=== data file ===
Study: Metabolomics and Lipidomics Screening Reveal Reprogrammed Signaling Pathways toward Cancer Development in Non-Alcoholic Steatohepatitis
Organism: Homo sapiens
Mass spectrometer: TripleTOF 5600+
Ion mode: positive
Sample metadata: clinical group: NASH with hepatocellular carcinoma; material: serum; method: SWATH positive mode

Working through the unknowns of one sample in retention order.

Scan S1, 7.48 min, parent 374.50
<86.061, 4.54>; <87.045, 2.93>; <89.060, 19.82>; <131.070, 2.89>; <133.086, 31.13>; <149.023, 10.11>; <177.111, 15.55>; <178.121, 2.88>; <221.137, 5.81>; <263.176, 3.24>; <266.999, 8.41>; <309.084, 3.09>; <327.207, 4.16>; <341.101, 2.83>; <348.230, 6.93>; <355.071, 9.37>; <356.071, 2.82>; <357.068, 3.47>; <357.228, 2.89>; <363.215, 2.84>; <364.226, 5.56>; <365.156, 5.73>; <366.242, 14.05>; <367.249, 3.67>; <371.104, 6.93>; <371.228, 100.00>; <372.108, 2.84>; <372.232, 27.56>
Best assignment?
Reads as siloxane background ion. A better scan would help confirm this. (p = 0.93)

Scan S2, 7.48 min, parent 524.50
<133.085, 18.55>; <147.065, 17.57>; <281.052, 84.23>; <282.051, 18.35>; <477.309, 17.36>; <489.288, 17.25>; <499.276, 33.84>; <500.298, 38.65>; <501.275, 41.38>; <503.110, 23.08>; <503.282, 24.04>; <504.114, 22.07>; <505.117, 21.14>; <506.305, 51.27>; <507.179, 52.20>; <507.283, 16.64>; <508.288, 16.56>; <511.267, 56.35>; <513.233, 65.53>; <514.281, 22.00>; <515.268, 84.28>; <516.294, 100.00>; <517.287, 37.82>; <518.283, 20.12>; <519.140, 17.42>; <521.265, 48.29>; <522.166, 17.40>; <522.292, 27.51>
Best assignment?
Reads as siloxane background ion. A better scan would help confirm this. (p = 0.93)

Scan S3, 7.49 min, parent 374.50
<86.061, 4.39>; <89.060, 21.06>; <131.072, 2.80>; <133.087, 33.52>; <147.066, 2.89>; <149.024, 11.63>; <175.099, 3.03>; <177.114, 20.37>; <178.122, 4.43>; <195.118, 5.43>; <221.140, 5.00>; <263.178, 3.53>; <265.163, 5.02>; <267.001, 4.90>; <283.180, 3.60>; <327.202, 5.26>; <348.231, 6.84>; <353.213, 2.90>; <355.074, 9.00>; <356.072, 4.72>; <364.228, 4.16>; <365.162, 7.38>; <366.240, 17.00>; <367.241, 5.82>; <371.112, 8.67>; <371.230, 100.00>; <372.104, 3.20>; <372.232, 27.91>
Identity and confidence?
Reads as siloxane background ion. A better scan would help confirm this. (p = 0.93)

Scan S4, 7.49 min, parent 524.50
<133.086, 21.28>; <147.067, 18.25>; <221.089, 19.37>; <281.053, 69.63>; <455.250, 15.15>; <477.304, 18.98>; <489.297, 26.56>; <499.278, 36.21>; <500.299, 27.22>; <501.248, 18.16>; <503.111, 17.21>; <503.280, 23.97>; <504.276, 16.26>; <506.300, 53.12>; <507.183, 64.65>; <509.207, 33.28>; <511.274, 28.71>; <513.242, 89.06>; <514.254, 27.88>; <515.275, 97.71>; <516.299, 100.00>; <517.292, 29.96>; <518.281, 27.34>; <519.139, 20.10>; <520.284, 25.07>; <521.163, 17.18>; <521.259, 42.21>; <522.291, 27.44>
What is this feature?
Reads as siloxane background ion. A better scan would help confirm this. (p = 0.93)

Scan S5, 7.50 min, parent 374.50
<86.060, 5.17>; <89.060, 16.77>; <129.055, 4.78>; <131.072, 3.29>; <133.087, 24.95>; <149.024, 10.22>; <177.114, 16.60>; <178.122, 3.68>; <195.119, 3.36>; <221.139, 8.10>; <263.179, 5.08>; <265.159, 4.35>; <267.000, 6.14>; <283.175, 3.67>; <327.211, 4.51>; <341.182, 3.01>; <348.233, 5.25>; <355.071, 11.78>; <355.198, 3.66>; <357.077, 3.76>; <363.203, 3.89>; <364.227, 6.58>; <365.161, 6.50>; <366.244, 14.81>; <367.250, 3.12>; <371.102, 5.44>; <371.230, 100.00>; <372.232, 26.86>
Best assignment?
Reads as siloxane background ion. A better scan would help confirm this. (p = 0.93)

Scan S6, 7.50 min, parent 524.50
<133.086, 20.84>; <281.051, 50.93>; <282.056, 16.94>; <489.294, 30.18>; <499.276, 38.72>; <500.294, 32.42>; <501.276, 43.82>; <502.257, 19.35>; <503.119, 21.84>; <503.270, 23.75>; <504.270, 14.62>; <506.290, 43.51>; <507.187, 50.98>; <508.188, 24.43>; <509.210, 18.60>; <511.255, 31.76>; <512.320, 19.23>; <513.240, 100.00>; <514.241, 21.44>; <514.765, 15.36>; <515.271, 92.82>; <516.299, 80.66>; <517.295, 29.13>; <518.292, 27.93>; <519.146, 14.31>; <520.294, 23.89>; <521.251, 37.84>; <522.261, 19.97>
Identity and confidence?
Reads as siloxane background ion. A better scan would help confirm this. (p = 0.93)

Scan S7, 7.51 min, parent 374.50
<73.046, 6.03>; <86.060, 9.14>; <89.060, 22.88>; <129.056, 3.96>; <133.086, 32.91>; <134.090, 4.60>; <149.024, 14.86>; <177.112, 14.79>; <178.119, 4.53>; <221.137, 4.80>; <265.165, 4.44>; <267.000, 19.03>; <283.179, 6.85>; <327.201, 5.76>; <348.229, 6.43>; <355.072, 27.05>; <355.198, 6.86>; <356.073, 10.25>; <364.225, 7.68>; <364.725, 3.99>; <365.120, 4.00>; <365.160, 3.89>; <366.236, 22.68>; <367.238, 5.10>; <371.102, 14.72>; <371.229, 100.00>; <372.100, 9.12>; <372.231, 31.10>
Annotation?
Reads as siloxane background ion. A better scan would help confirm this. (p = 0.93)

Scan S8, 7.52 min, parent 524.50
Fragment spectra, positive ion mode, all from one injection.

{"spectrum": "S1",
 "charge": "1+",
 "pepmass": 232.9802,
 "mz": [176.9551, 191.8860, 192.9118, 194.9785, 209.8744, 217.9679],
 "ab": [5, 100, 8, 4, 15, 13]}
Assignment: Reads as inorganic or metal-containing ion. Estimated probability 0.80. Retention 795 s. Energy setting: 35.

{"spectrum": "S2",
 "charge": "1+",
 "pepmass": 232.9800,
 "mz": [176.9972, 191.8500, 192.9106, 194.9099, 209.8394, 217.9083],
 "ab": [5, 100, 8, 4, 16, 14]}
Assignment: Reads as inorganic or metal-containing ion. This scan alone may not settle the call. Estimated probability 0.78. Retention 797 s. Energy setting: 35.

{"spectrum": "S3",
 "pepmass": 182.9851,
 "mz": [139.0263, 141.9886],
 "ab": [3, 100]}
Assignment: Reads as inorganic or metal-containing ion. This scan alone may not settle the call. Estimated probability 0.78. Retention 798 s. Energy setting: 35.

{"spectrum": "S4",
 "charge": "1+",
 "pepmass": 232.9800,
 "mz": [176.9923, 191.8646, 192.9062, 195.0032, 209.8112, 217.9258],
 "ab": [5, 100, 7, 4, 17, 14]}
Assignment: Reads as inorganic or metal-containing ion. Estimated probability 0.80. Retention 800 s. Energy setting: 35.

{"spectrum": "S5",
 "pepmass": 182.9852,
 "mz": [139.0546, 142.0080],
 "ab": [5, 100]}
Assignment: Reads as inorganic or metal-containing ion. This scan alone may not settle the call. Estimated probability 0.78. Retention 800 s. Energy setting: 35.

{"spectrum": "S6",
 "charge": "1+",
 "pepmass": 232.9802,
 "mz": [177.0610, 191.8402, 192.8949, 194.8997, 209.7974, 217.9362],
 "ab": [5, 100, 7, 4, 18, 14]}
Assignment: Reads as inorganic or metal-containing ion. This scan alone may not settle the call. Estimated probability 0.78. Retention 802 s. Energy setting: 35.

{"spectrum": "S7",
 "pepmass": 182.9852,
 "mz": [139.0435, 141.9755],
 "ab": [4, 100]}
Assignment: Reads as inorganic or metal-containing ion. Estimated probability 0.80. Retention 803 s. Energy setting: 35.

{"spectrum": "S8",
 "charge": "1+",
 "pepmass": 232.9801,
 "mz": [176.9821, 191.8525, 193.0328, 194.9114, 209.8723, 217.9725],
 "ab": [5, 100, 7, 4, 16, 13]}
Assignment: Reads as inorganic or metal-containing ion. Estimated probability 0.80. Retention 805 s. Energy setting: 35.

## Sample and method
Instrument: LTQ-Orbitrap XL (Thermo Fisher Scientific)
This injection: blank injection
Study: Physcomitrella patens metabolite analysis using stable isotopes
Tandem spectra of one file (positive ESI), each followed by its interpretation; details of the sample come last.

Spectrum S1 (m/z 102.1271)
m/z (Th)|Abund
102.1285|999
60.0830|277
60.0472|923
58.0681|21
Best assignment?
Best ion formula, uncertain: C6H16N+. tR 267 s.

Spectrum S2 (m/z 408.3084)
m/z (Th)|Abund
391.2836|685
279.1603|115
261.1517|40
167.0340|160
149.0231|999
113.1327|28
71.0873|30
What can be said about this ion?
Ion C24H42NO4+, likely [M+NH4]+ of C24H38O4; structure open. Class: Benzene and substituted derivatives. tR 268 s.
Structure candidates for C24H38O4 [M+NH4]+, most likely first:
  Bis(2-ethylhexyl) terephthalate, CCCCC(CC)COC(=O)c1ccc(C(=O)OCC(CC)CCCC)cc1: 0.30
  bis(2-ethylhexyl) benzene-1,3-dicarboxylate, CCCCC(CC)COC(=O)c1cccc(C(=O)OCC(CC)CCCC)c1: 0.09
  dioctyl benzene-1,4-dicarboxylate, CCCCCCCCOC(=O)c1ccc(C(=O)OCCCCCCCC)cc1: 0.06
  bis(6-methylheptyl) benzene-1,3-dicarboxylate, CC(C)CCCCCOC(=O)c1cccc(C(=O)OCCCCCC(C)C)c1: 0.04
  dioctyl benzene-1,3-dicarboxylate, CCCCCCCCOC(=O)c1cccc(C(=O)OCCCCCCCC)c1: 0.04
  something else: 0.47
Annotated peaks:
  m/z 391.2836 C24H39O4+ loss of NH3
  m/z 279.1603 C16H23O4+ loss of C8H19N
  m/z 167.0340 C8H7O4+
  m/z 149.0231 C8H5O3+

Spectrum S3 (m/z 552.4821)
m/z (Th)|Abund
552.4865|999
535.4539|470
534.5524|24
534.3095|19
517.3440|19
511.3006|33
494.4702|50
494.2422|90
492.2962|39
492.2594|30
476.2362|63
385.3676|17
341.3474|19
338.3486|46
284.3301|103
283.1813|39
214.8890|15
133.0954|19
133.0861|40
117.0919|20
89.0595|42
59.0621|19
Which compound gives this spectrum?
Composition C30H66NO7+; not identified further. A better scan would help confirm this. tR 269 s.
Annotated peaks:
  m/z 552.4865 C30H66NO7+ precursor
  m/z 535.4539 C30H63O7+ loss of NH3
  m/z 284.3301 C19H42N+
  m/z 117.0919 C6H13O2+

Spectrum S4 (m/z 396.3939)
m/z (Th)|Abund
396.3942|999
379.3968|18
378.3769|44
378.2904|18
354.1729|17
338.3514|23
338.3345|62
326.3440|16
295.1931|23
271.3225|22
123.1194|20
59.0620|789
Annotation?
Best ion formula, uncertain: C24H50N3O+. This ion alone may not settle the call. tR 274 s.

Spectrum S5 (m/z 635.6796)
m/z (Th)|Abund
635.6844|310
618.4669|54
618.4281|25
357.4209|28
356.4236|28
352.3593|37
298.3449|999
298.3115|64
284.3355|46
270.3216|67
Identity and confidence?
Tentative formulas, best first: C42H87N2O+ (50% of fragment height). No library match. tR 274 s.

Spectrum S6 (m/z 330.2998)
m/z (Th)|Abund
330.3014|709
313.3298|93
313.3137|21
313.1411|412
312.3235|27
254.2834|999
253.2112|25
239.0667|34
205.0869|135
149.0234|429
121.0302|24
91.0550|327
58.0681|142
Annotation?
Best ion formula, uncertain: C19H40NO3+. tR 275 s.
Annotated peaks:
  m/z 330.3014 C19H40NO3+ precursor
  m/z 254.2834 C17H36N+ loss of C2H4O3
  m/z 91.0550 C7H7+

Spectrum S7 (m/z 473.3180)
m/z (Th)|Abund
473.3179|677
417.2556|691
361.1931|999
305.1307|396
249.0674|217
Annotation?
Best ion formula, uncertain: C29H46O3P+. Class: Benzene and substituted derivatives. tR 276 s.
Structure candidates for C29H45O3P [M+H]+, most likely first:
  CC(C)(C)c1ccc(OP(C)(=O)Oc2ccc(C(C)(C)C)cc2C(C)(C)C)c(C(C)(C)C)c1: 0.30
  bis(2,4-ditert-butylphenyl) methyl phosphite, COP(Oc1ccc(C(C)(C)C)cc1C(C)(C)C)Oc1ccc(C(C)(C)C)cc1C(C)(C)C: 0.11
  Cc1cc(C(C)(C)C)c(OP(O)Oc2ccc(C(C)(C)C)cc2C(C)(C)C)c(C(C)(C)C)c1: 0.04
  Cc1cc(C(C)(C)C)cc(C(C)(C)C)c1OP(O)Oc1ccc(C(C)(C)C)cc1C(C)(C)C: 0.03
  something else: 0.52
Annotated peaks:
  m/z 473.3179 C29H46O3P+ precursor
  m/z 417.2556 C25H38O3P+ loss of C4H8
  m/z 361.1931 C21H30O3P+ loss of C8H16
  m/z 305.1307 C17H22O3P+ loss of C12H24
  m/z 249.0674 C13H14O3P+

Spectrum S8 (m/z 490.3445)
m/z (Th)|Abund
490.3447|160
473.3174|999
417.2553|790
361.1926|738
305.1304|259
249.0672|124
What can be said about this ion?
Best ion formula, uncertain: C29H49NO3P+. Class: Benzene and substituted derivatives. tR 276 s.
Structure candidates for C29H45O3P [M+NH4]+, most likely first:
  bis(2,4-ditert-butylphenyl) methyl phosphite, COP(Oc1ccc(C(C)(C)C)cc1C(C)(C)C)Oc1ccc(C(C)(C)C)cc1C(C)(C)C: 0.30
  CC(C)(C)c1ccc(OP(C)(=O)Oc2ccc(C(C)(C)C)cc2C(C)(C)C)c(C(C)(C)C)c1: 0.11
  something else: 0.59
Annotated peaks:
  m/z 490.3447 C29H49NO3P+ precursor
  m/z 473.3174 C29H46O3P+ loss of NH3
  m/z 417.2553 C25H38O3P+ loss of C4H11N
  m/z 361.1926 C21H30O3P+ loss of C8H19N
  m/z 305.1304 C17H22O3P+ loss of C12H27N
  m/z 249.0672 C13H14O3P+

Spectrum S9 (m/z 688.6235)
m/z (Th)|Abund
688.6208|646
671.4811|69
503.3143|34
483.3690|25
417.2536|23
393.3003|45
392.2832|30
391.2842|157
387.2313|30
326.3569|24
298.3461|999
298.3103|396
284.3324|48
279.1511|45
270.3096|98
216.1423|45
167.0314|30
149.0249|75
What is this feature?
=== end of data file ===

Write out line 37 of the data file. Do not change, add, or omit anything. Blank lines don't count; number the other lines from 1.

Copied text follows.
{"spectrum": "S1",